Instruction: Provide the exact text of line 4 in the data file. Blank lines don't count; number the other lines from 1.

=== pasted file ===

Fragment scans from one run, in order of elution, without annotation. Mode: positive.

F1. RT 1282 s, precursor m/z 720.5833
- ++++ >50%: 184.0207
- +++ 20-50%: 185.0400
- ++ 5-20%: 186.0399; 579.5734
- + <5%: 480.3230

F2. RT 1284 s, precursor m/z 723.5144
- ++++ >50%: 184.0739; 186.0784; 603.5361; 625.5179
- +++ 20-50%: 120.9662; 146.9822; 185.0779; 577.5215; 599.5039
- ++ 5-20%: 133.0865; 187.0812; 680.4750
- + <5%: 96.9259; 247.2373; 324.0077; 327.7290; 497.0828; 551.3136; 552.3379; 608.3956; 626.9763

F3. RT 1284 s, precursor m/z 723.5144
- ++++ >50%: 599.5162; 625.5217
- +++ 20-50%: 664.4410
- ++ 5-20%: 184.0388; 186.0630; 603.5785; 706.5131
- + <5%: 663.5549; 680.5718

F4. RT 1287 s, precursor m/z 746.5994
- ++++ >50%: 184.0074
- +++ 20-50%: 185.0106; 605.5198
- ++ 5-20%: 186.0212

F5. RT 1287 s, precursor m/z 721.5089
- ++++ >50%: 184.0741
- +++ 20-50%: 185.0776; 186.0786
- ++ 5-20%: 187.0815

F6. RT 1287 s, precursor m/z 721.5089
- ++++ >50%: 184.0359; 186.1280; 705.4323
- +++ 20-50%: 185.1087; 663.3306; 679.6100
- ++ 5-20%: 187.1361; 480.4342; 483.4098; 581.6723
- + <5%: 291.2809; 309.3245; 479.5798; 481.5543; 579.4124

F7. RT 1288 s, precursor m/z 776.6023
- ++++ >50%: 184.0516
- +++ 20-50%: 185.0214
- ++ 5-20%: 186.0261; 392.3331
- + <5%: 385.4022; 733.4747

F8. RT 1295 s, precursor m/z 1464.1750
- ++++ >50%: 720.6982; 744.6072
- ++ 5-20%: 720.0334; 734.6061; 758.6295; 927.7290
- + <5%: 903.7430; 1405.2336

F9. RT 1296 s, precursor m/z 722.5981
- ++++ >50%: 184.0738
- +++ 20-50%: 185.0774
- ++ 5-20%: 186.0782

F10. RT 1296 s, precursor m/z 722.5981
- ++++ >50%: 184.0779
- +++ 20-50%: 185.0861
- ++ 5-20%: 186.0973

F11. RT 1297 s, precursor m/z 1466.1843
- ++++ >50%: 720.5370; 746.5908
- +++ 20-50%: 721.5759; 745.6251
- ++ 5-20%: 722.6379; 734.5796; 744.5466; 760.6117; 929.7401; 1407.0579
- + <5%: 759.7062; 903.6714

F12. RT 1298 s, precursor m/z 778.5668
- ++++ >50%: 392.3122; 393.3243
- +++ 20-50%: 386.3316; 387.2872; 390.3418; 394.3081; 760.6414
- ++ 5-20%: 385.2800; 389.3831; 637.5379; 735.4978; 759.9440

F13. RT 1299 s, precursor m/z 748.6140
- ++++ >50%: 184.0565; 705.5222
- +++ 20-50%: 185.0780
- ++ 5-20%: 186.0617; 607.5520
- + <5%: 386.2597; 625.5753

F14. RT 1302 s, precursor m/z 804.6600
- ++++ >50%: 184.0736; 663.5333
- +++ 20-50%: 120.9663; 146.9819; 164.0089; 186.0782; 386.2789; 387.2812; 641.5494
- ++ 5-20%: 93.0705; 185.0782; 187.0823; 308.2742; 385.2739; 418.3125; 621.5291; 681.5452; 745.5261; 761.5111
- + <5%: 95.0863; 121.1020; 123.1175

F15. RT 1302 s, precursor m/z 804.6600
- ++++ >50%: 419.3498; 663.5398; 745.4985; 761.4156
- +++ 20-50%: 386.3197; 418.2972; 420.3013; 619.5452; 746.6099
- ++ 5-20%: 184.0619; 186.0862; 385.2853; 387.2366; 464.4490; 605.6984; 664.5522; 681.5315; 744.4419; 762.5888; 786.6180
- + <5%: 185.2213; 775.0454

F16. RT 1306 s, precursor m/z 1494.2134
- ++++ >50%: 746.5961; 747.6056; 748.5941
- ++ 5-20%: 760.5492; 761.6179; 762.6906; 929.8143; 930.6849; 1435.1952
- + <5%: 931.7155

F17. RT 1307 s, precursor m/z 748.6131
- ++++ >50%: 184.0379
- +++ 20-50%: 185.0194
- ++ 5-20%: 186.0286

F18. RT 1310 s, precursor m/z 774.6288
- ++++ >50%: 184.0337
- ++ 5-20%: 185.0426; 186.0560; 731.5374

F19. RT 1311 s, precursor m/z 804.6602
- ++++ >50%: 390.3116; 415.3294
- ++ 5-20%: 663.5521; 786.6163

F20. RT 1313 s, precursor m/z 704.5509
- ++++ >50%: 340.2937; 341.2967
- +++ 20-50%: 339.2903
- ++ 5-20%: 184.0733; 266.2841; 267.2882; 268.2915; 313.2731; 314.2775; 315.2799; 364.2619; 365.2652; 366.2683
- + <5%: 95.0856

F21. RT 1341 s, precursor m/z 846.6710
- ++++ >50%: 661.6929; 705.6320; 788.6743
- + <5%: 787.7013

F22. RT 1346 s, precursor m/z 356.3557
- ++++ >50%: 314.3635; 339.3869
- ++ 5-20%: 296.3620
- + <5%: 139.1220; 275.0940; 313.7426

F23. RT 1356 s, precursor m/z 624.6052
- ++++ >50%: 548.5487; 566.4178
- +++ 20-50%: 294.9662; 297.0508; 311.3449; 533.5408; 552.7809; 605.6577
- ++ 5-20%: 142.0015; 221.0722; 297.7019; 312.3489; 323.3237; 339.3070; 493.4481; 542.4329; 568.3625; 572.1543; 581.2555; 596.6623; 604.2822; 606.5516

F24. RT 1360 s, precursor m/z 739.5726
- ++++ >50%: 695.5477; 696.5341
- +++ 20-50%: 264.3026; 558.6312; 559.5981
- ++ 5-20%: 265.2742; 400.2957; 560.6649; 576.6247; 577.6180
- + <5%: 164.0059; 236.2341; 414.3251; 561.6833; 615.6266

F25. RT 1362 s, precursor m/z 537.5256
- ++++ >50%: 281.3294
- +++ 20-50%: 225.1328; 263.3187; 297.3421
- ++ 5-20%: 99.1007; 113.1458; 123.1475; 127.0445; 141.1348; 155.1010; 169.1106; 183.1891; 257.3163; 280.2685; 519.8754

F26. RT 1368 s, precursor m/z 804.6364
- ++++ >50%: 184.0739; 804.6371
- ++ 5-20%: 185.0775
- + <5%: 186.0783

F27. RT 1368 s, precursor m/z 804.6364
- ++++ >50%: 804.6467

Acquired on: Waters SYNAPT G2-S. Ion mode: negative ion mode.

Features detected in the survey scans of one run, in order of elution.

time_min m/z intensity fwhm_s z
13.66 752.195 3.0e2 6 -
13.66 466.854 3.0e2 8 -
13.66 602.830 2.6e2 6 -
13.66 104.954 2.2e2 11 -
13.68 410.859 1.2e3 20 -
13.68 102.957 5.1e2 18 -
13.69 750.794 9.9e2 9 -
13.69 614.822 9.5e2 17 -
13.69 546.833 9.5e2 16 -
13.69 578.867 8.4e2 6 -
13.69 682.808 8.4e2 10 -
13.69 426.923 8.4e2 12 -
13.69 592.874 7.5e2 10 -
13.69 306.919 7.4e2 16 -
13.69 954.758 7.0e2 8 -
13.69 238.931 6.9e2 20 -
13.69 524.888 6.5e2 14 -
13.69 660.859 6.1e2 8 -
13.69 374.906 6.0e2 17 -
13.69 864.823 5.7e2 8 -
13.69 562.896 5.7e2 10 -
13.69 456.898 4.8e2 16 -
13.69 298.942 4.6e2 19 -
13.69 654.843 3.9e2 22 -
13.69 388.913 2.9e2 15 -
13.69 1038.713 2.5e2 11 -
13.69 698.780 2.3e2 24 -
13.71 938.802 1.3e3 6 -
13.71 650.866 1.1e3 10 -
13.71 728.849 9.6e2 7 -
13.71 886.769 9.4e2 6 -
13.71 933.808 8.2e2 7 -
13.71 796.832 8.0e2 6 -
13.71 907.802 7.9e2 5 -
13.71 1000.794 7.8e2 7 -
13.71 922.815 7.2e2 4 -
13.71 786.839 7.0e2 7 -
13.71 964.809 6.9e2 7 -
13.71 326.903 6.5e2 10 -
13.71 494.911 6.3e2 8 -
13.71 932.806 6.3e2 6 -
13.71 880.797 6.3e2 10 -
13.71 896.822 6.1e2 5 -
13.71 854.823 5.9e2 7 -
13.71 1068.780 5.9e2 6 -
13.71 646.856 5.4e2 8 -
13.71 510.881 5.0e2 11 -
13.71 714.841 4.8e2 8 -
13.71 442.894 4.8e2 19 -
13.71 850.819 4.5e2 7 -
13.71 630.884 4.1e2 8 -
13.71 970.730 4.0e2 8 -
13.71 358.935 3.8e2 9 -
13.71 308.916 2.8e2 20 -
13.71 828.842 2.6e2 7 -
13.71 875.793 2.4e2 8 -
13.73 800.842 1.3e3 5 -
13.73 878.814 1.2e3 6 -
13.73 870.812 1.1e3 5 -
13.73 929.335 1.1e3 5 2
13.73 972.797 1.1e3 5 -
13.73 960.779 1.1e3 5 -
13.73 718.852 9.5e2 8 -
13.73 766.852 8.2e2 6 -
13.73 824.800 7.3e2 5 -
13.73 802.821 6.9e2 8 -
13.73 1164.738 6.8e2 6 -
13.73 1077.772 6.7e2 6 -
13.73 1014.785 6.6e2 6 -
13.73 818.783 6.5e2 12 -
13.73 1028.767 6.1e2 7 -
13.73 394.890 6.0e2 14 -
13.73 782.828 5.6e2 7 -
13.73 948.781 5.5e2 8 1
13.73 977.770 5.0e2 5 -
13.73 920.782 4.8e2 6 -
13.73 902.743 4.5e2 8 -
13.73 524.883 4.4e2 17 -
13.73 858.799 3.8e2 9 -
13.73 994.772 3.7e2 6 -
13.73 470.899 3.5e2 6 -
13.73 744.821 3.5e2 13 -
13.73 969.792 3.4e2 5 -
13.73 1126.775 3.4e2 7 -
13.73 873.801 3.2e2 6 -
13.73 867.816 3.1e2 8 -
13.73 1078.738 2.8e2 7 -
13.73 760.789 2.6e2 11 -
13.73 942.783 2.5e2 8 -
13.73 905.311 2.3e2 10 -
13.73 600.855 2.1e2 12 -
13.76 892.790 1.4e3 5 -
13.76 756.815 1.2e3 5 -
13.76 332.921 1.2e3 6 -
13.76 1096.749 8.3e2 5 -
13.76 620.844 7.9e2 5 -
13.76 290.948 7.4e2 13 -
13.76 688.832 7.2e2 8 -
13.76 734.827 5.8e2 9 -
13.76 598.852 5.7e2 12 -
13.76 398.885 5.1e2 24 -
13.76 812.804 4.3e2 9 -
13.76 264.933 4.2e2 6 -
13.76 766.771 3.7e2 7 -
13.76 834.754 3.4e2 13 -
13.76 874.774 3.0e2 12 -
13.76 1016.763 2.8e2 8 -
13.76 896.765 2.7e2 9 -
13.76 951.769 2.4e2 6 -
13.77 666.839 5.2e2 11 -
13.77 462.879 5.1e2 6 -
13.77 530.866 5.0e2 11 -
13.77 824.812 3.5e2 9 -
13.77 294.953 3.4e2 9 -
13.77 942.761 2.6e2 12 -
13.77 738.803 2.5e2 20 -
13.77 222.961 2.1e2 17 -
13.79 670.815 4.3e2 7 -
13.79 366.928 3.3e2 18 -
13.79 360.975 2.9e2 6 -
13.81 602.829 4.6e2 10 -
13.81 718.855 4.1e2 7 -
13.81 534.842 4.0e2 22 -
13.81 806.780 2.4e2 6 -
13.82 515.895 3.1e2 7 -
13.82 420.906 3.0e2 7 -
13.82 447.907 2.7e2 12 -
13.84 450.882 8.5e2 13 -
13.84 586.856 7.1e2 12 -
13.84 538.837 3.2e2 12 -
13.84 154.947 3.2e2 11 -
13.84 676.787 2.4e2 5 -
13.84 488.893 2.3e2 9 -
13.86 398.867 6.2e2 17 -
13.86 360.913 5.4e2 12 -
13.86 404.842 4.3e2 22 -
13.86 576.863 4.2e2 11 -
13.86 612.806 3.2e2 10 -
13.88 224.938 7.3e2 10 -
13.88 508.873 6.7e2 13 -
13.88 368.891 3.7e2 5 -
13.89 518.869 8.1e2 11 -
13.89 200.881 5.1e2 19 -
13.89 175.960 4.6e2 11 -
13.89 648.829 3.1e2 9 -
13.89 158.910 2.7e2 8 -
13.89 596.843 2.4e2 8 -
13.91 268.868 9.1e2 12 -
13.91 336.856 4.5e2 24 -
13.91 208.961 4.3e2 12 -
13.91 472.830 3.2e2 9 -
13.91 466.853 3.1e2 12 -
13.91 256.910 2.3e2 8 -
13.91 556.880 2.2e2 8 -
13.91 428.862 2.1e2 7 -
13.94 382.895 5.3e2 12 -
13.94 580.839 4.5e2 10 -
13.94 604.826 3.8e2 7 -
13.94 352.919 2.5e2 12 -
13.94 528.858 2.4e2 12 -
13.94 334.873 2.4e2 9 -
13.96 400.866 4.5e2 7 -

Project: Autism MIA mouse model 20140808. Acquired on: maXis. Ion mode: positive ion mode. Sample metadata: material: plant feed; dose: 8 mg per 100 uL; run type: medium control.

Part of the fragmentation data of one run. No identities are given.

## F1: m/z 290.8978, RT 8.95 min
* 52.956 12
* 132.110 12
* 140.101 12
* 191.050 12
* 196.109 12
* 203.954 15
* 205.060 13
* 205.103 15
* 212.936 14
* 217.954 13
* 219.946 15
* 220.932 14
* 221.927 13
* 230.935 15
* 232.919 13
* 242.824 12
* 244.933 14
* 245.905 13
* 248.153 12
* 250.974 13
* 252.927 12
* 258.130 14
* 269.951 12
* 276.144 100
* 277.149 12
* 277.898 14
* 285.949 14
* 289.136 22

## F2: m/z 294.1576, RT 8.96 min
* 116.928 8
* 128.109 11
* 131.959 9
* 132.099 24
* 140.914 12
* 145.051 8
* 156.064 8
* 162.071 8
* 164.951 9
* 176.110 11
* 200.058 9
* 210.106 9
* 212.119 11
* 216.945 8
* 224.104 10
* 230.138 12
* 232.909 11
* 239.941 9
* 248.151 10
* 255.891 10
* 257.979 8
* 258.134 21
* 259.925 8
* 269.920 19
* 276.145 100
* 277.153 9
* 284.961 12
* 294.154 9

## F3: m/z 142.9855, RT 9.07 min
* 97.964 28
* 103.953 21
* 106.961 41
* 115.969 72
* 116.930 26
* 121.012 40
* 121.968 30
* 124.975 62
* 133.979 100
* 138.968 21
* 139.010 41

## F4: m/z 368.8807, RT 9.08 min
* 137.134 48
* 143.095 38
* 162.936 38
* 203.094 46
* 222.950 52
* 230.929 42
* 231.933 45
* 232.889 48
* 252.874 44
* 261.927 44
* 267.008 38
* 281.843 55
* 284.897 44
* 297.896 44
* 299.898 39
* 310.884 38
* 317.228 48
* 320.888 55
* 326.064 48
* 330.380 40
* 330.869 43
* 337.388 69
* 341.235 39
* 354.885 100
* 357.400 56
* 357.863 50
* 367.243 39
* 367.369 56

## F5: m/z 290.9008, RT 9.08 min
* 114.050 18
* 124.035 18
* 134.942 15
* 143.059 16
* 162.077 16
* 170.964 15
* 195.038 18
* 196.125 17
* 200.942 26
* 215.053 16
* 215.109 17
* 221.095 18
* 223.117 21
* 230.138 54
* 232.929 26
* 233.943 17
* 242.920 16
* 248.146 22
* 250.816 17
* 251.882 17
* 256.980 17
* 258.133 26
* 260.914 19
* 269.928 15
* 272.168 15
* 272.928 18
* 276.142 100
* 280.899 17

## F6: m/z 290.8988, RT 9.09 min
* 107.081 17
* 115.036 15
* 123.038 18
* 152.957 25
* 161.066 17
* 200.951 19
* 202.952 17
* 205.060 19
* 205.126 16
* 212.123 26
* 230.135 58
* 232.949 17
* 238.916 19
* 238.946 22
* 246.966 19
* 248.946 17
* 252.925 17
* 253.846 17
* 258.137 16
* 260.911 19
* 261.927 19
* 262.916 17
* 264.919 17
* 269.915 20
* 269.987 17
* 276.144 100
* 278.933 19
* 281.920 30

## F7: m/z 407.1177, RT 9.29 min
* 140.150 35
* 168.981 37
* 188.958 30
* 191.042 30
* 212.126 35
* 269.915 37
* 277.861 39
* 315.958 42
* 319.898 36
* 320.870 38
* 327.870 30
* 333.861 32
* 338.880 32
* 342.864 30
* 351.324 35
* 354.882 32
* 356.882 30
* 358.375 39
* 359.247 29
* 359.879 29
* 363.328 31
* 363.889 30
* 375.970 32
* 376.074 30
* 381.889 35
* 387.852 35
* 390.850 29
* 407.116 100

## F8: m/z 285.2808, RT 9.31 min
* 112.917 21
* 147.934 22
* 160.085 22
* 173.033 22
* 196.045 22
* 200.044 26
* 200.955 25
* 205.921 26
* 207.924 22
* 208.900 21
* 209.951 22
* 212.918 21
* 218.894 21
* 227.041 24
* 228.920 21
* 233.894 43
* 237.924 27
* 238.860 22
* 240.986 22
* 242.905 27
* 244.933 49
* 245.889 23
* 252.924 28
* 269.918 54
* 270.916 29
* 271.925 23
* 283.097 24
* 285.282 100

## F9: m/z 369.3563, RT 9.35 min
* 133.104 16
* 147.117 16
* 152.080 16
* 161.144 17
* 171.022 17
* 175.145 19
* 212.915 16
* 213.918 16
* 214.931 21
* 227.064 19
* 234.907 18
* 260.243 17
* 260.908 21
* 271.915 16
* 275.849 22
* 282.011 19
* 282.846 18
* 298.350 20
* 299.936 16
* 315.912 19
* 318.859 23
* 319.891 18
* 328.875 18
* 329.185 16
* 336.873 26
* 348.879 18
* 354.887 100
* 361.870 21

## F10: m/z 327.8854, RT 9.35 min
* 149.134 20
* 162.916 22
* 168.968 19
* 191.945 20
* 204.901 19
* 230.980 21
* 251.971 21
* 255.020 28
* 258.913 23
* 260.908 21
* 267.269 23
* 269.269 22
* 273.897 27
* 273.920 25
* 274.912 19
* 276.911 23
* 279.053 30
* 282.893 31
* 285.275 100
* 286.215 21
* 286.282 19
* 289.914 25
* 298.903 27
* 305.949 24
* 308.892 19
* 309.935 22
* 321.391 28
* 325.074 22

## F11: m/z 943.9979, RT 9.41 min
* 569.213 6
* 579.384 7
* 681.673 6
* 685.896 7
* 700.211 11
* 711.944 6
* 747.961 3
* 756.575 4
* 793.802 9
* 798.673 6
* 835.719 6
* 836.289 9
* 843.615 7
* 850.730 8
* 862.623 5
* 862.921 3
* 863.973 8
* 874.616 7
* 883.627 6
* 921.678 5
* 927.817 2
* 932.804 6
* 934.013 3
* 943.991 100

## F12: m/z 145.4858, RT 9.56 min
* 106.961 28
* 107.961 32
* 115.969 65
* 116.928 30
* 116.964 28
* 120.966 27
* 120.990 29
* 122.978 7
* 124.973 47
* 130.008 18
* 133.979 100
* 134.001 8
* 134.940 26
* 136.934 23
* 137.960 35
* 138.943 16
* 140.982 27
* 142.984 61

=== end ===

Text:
- +++ 20-50%: 185.0400